How to Use
Locating the Site
Map 2: Great Falls/S.U.M. Historic District(Published with permission of Department of Community Development, Paterson, NJ)
Key to Map 2:
1. Barbour Flax Spinning Company Complex, 1860-1881. One of the largest linen works in the U.S. in the late 19th century.
2. Dolphin Mill Complex, 1844, 1869. Initially spun hemp into rope, later produced jute carpeting.
3. Rogers Locomotive Company Complex, 1871-1881. The largest of three locomotive plants in Paterson in the late 19th century. Continued in operation until 1926.
4. S.U.M. Upper Raceway, 1827-1846.
5. Casper Silk Mill, 1900-1915.
6. S.U.M. Middle Raceway, 1792-1802.
7. Cooke Locomotive Company Complex, 1830s, 1881.
8. Hamilton Mill, includes remains of first S.U.M. cotton mill. Used for silk weaving and throwing in the 1910s. Damaged by fire.
9. Franklin Mill, ca. 1870, ca. 1920. Built as a cotton mill, later used to produce machinery, steam fire engines, locomotives. Housed a foundry and silk weaving in the 1910s.
10. Essex Mill, 1850s, 1870s. Incorporates portion of 1803 Old Yellow Mill used for experiments in manufacturing paper in continuous sheets. Later produced silk mosquito netting. Used for silk weaving in the 1910s.
11. Allied Textile Printers Complex, 1836 with many later additions. The first Colt revolver was manufactured in the 1836 Gun Mill building. Experiments in producing silk were begun here in 1838. John Ryle, the first to manufacture silk successfully, operated a silk works in the building from 1840 to his death in 1887. In the 1910s, most of the complex housed one of Paterson's largest silk dye works. Other buildings were used for silk weaving. The complex was seriously damaged by fire in the 1980s.
12. Congdon Mill, ca. 1915. Used by various silk manufacturers.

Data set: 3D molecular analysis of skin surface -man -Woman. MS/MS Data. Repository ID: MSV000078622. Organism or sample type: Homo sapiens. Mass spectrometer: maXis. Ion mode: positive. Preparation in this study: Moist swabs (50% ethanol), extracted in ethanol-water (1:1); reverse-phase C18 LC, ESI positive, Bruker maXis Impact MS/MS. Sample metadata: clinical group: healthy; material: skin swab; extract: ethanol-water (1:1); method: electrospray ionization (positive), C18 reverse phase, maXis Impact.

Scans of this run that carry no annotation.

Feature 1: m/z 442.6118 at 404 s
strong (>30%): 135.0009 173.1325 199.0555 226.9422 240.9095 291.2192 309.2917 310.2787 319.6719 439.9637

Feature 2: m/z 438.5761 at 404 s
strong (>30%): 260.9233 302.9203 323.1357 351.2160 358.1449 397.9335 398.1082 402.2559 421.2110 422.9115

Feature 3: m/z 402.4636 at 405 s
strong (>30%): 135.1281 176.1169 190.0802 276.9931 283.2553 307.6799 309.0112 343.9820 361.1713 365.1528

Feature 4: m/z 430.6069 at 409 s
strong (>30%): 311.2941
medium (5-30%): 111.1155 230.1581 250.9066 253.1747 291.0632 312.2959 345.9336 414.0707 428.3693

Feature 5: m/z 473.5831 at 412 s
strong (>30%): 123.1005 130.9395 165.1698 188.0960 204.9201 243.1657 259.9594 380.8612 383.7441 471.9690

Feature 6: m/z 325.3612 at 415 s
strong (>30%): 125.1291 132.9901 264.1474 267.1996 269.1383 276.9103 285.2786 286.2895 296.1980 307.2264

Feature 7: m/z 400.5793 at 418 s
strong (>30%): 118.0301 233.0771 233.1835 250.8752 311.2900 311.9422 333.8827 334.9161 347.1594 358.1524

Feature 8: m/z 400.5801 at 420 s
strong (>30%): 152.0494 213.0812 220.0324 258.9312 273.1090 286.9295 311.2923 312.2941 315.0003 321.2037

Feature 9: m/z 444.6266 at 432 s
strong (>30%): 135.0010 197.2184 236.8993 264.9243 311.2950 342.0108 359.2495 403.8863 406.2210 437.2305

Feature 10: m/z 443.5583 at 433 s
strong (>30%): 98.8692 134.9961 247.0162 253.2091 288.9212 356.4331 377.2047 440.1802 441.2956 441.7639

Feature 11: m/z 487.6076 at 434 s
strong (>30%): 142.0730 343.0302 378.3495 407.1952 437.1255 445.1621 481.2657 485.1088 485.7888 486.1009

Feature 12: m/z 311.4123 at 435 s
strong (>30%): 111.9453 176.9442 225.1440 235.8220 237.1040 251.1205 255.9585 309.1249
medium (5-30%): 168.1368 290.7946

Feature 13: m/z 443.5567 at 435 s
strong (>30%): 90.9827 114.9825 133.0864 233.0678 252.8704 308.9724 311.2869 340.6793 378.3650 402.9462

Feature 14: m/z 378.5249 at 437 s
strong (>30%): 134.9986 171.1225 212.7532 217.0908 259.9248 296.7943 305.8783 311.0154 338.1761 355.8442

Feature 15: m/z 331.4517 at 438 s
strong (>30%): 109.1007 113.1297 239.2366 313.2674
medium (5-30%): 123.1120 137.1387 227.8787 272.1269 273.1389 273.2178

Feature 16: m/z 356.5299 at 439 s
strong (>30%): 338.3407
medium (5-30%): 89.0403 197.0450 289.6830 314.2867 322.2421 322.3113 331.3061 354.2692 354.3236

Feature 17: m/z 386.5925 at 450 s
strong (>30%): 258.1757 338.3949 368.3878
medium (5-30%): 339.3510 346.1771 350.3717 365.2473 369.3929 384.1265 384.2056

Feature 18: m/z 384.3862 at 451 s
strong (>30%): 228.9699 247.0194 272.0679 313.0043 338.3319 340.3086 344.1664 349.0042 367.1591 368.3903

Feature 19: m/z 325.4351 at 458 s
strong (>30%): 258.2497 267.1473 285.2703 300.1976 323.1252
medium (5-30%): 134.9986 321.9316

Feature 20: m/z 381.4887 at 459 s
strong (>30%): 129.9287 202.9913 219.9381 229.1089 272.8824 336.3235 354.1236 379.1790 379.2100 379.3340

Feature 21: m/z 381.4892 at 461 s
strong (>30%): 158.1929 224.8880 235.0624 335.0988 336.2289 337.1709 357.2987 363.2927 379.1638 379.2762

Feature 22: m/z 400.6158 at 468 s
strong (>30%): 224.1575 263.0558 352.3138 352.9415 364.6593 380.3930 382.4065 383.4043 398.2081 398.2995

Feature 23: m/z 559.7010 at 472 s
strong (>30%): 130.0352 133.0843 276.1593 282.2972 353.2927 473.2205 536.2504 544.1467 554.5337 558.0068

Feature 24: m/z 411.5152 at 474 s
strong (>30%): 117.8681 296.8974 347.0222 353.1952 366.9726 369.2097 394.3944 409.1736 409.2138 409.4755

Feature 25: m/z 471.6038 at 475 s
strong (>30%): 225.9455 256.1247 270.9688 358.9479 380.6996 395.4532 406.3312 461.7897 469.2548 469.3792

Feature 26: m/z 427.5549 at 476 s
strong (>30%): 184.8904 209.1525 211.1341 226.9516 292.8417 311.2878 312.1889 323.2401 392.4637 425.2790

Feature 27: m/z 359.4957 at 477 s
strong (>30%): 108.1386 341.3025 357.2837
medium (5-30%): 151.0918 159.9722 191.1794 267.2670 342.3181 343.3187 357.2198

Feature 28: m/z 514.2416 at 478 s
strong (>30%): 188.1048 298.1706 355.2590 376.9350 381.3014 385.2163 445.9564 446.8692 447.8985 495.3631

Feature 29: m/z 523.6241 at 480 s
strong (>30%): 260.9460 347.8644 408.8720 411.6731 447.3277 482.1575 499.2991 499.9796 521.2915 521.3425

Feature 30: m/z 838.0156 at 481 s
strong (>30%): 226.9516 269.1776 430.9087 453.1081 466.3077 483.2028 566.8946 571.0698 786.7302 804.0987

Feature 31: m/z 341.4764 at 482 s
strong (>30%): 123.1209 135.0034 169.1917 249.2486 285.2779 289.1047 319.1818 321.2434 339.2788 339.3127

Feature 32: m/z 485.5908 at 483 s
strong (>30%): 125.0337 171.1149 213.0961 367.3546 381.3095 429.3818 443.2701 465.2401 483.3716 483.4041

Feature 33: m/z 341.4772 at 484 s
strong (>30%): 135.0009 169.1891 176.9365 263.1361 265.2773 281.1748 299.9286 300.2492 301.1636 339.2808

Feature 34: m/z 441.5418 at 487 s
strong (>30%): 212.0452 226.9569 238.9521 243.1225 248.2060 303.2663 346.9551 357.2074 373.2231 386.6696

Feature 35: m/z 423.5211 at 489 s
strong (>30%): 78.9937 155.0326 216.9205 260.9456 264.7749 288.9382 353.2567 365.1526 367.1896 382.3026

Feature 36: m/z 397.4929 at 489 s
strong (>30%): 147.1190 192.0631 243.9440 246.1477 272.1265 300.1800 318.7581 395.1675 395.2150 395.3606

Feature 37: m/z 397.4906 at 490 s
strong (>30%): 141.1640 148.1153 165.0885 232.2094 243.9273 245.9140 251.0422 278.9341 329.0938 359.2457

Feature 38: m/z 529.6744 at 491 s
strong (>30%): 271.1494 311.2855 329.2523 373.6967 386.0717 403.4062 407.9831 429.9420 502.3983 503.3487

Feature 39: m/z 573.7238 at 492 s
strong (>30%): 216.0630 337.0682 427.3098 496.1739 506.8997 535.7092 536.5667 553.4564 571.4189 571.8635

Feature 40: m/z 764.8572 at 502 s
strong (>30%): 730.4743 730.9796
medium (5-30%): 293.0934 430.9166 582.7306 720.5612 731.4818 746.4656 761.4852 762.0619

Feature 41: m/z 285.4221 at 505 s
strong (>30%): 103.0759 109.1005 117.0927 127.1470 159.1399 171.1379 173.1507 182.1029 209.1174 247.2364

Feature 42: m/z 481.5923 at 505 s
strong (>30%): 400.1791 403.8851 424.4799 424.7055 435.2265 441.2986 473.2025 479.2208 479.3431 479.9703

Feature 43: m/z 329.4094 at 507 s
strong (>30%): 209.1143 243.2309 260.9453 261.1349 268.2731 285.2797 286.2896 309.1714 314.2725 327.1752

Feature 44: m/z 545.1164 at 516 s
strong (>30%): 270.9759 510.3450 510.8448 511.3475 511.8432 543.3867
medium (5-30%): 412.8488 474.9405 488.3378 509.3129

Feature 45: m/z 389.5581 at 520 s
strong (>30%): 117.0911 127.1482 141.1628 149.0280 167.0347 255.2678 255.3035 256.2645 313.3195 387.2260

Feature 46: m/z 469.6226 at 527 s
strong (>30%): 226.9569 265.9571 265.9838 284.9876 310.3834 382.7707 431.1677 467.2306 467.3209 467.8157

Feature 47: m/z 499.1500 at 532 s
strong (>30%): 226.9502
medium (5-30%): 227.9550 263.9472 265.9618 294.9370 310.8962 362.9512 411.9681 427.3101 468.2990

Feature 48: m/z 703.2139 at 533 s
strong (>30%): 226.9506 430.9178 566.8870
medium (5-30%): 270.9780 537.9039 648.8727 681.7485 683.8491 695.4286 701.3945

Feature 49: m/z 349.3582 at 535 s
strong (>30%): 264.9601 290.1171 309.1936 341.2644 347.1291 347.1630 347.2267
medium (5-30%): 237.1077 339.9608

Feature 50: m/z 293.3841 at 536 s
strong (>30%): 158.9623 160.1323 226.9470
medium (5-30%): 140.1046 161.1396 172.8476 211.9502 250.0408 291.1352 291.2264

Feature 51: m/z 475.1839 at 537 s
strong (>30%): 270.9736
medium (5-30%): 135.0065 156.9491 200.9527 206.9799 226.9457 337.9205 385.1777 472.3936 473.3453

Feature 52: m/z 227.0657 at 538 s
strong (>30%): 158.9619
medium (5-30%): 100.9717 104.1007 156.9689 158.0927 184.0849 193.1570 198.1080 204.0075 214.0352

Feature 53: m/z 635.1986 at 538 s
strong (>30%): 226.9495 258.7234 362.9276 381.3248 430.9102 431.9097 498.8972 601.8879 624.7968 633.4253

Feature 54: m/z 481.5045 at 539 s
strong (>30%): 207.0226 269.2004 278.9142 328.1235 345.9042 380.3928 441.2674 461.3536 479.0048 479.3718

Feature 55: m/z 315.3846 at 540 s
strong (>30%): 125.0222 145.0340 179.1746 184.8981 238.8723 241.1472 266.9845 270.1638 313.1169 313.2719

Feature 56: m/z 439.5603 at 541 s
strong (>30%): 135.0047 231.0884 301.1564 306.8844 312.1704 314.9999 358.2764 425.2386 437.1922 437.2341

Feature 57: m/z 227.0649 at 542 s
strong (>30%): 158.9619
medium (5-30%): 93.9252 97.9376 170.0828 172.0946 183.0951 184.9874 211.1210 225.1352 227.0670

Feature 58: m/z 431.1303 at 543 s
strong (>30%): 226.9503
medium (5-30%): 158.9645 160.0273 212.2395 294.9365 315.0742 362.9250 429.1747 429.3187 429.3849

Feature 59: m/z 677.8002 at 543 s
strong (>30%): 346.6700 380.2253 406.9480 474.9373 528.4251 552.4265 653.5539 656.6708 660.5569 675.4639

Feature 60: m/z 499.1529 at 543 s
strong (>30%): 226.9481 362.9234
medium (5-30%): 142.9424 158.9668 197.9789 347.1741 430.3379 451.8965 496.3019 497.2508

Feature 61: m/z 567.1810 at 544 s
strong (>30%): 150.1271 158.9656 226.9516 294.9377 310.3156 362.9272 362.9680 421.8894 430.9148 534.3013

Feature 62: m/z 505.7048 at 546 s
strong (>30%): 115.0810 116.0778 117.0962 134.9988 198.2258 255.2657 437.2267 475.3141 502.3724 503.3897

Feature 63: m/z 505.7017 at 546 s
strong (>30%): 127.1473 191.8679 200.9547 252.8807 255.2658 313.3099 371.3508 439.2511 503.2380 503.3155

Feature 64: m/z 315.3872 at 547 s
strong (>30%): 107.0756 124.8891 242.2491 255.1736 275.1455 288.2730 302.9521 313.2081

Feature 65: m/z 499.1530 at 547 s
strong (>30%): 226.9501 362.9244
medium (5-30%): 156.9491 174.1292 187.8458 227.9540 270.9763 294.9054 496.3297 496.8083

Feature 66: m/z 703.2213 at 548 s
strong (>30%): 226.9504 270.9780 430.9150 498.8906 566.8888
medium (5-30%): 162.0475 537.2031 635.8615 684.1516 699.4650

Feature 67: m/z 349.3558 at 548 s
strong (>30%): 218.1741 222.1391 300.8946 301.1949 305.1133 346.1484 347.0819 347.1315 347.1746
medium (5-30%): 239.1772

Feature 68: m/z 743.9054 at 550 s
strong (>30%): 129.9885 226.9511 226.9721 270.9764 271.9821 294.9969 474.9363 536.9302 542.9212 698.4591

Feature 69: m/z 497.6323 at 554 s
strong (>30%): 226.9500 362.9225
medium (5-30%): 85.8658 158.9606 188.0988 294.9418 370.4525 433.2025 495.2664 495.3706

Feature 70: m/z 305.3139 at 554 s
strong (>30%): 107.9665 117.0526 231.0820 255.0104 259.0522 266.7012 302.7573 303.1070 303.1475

13. Phoenix Mill, ca. 1813, 1826-27, 1880. Originally a cotton mill, was used for silk beginning in the 1860s. Also manufactured silk-processing equipment. Used for silk weaving in 1910s.
14. Harmony and Industry Mills, 1876, 1878-79. Harmony Mill initially used for cotton. Both mills owned by William Adams and Co., silk manufacturers. Used for silk dyeing and weaving in 1910s.
15. S.U.M. Lower Raceway, 1807.
Questions for Map 2
1. Using the key, examine Map 2 carefully. Locate the upper, middle, and lower raceways. These canals carried water from the falls to the mills. Turbines and gears converted it into power to operate machinery. The S.U.M. expanded the raceways as the needs of manufacturers for land and water rights grew. The mills along the raceways continued to use water power until the early 20th century. Why might they have used water power after steam, electricity, and other sources of power became available? Why would this have been a profitable operation for the S.U.M.?
2. How many different industries were located in the mills in the historic district? How many of the mills were used for silk?
3. Locate the area marked "Dublin." Many of the houses in this area date from the early 19th century. Both owners and workers lived in Dublin during that period. Why do you think that was the case? By the early 20th century, those who could afford to had moved out to the suburbs, which could now be reached by streetcar. Why do you think people would have wanted to move out of the city if they had the opportunity?
* The map on this screen has a resolution of 72 dots per inch (dpi), and therefore will print poorly. You can obtain a larger version of Map 2, but be aware that the file may take as much as 68 seconds to load with a 28.8K modem.